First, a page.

Souls Celebrated: Art Against Gun Violence

Darryl Singleton, painted by Meri Adelman

Another day, another mass shooting in America. While I numbly struggle once again with the senselessness of the latest tragedy and the hopelessness I feel in the face of a gun lobby that is willing to “send thoughts and prayers” to victims but not put forward any meaningful gun control laws, I am grateful for—and hanging on for dear life to—how and with whom I spent last Friday evening.

Left to right: Father and Son: Mike and Darryl [Singleton], Mother and Son: Trina and Darryl [Singleton], painted by Meri Adelman
Partnering with the Presbyterian Church of Chestnut Hill in Philadelphia, Heeding God’s Call, a faith-based movement to prevent gun violence, sponsored the creation and showing of works of art dedicated to victims of gun violence. The “Souls Shot” project paired artists with families or friends of victims in an effort to turn statistics back into the very real flesh-and-blood faces, names, and stories of individuals lost to gun violence. It also commissioned a choral work by Pulitzer-winning composer Lewis Spratlan and hosted a reading of 26 Pebbles, a new play based on the 2012 Sandy Hook shooting that stole the lives of 20 elementary school children and six teachers.

My friend Meri Adelman depicted one of the 21 victims honored in the “Souls Shot” exhibition. Meri sat with Darryl Singleton’s mother and father, pored over photos of their late son, and, while commissioned to do only a single portrait, produced a dozen. Listen to her talk about the experience in this short video.

The church’s hall was filled with artists, community activists, neighbors, art lovers and—most importantly—families whose beloveds have been sacrificed to a violent culture that cares more about individual rights than about individual lives. And we celebrated those souls, together. (Hover over each soul below to view his name and the name of the artist who painted him.)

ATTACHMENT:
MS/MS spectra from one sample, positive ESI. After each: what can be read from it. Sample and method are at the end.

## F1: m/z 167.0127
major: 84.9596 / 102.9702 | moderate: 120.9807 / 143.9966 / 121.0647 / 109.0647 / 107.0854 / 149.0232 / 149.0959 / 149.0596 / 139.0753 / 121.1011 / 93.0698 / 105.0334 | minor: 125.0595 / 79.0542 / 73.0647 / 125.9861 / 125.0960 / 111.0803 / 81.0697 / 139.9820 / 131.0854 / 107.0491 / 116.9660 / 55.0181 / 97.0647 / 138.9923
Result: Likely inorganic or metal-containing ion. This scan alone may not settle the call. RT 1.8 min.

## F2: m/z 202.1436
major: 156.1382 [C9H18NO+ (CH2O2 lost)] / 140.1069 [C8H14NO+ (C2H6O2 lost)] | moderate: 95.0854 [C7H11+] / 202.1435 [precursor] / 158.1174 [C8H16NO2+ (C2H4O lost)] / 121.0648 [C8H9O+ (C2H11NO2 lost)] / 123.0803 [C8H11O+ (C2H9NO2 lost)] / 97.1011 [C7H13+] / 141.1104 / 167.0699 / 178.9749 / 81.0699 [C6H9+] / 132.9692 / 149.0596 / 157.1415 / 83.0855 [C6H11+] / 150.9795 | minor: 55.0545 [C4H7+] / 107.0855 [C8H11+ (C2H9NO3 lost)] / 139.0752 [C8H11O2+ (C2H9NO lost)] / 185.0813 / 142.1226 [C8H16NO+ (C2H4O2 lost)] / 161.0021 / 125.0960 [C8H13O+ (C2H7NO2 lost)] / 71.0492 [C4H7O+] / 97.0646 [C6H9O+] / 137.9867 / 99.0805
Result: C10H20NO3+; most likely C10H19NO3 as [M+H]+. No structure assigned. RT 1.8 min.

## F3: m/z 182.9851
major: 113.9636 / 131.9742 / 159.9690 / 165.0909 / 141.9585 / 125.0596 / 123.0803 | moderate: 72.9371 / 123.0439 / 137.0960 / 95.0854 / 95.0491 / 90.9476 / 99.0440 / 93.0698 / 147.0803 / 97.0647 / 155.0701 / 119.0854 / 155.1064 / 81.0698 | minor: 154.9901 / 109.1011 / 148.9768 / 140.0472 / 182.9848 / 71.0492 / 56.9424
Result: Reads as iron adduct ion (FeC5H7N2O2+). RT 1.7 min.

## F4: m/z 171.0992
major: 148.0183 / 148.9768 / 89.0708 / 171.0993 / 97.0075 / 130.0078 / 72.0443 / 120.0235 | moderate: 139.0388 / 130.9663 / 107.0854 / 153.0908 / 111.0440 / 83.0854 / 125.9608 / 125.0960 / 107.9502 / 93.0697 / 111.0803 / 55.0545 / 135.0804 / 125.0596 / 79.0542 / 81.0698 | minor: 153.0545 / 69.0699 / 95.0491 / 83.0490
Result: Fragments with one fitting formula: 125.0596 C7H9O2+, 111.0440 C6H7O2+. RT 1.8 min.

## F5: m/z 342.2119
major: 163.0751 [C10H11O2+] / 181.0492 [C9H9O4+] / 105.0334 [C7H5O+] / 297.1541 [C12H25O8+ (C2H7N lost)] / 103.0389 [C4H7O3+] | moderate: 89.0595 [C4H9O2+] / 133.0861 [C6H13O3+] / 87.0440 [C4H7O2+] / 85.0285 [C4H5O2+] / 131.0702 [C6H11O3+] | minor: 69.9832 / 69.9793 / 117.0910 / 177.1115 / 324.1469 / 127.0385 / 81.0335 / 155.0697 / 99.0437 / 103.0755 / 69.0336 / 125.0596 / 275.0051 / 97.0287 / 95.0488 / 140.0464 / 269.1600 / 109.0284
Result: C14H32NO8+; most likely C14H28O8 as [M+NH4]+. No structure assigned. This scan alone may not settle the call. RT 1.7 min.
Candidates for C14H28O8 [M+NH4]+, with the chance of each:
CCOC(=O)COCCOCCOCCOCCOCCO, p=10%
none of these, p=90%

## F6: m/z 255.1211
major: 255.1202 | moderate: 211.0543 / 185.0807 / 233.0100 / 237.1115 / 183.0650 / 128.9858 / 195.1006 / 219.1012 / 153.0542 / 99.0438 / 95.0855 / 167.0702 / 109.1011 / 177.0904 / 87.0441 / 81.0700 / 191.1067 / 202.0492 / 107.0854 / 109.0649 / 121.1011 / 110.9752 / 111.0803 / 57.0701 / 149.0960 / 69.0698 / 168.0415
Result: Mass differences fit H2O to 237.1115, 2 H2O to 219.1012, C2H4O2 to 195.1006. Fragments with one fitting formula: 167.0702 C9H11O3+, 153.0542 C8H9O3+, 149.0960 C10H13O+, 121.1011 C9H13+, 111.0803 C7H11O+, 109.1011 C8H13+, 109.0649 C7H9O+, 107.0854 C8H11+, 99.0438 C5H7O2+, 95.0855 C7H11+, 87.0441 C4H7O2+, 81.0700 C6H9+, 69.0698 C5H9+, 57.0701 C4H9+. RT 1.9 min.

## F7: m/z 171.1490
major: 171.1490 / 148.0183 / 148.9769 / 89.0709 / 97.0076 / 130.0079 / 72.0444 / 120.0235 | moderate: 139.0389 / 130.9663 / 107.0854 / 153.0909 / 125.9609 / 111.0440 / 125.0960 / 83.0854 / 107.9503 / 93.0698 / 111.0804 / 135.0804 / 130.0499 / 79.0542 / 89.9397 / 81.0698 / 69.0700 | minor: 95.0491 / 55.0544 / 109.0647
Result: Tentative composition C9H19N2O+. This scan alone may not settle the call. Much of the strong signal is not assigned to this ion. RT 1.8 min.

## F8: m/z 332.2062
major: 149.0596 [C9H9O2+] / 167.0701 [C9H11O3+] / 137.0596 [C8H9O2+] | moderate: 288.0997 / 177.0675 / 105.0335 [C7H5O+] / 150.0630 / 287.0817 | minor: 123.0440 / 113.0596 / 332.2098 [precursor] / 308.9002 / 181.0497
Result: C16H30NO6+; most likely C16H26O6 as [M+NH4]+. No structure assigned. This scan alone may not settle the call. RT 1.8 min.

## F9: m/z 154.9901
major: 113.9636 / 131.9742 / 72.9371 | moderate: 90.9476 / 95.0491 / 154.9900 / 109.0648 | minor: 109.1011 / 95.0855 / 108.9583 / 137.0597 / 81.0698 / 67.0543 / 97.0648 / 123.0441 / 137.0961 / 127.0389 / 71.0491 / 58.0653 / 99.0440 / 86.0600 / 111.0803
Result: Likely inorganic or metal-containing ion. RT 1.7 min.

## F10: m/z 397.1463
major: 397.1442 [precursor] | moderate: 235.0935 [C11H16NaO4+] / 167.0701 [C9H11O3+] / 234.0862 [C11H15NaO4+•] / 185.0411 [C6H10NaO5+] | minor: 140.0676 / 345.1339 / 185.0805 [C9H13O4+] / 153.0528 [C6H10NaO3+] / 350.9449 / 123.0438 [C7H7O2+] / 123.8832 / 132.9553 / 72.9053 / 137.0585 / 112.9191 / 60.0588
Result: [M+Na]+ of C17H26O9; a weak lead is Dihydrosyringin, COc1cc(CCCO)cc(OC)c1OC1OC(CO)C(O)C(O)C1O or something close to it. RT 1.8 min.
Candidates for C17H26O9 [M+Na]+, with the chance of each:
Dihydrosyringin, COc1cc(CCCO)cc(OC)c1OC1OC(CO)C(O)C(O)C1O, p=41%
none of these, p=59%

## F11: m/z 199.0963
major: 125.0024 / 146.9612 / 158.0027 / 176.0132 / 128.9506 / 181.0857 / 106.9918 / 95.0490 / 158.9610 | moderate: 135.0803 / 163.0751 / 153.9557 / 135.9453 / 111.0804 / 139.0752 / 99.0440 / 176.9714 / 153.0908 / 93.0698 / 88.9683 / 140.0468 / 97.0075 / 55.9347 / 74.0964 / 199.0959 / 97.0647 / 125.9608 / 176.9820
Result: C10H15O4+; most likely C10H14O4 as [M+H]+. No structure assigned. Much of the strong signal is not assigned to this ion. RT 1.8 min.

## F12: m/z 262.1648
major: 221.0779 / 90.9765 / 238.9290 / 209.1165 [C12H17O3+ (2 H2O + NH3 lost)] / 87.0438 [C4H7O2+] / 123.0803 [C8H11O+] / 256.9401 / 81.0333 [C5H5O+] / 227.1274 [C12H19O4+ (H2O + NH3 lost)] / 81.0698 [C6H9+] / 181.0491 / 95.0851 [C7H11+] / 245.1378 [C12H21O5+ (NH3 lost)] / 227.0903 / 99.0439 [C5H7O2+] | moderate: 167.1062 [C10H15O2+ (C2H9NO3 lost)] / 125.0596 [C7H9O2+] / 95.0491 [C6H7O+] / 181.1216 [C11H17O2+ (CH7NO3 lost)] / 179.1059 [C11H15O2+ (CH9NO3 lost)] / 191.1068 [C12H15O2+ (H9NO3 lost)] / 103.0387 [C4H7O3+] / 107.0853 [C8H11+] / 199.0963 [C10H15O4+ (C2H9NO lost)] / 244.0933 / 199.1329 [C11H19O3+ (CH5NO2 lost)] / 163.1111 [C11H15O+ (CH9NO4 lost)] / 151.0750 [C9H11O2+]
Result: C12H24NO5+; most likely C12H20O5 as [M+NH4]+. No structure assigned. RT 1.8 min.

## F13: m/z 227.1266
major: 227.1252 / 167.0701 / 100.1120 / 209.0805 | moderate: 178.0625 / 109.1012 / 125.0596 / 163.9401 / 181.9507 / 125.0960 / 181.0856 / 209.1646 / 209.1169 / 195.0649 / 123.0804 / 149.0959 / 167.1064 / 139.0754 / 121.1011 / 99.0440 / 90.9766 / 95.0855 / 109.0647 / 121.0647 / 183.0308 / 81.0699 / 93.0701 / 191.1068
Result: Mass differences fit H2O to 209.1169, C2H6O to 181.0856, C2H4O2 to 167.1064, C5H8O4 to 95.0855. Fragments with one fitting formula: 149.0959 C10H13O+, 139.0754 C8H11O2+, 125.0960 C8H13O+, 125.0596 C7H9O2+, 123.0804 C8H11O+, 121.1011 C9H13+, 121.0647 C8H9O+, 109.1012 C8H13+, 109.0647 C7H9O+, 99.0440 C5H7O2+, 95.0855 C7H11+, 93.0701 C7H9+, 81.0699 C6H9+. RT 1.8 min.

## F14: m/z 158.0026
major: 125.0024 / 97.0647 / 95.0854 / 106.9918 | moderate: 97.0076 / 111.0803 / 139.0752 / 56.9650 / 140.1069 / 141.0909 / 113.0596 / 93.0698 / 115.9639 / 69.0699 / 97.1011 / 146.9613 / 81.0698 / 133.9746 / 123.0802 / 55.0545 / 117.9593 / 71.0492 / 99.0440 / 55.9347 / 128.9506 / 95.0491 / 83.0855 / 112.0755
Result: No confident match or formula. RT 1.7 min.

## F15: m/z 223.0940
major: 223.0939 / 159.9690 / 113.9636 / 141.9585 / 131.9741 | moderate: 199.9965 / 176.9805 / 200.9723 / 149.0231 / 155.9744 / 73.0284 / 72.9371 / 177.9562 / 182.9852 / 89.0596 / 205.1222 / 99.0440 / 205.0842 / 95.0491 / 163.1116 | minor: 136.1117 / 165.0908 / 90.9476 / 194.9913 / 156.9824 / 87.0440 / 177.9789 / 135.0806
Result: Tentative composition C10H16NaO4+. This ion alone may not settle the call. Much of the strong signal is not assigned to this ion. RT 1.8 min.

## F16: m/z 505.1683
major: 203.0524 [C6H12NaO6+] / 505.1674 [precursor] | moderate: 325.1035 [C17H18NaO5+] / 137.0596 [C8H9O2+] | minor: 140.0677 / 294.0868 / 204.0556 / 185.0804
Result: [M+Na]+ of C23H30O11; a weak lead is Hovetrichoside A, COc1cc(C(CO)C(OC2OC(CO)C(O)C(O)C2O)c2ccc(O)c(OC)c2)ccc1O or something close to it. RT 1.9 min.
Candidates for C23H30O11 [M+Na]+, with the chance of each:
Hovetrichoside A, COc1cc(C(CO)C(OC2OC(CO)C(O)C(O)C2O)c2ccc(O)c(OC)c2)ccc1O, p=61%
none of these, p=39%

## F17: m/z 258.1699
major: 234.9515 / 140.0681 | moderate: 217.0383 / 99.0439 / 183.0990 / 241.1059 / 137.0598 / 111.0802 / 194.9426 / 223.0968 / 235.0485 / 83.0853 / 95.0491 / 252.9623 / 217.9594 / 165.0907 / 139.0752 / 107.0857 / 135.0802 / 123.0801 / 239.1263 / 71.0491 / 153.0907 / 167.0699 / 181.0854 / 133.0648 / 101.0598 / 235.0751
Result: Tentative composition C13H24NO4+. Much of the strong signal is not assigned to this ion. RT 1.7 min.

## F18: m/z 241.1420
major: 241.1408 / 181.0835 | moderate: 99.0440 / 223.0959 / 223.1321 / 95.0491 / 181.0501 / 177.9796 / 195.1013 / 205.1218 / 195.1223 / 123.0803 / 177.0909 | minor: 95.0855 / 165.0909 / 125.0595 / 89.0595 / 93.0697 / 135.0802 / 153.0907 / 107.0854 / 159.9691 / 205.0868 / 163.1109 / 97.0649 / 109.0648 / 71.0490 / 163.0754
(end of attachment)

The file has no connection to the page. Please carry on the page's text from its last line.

In the wake of yet another massacre, even as we mourn and rage, even as we sign more petitions and make more phone calls to our legislators, even as we struggle wearily in the face of what looks like an unmovable mountain, let us, also, celebrate. Let us celebrate all the individual lives, lives that were torn from their family’s arms so suddenly, so harshly, so senselessly. Let’s celebrate life—all that is living—while the death culture stomps and storms on all around us. That is exactly what a handful of people who are precious to me did last week, on Halloween. Just hours after a terrorist ran down pedestrians in Lower Manhattan, my brother and sister-in-law, whose children attend the elementary school a few blocks from where the massacre took place, stepped back out onto those very streets. Costumed as a Sad Mets Fan and Cruella deVil, they led their 4-year-old Paw Patrol Chase and 8-year-old Harry Potter into the streets to trick-or-treat, joining the swell of other families who thanked the NYPD officers there and connected with their neighbors and, in a strange but beautiful way, shook their fists in the face of evil.

As we continue to fight for sane gun laws, as we pray for peace amidst the ongoing pain, let us remember to celebrate, embrace and look full into the face of life, every day, and to cling to the One who is Life itself, against all odds.

Kristyn Komarnicki is director of dialogue and convening at CSA/Sider Center. The creator of our Oriented to Love dialogues about sexual/gender diversity in the church, Kristyn facilitates these two-day, intimate retreats that help Christians of different sexual/gender orientations and theological convictions come together to get to know, understand, and love each other, unified by the love of Christ.

Related reading: “David & Goliath” by Drick Boyd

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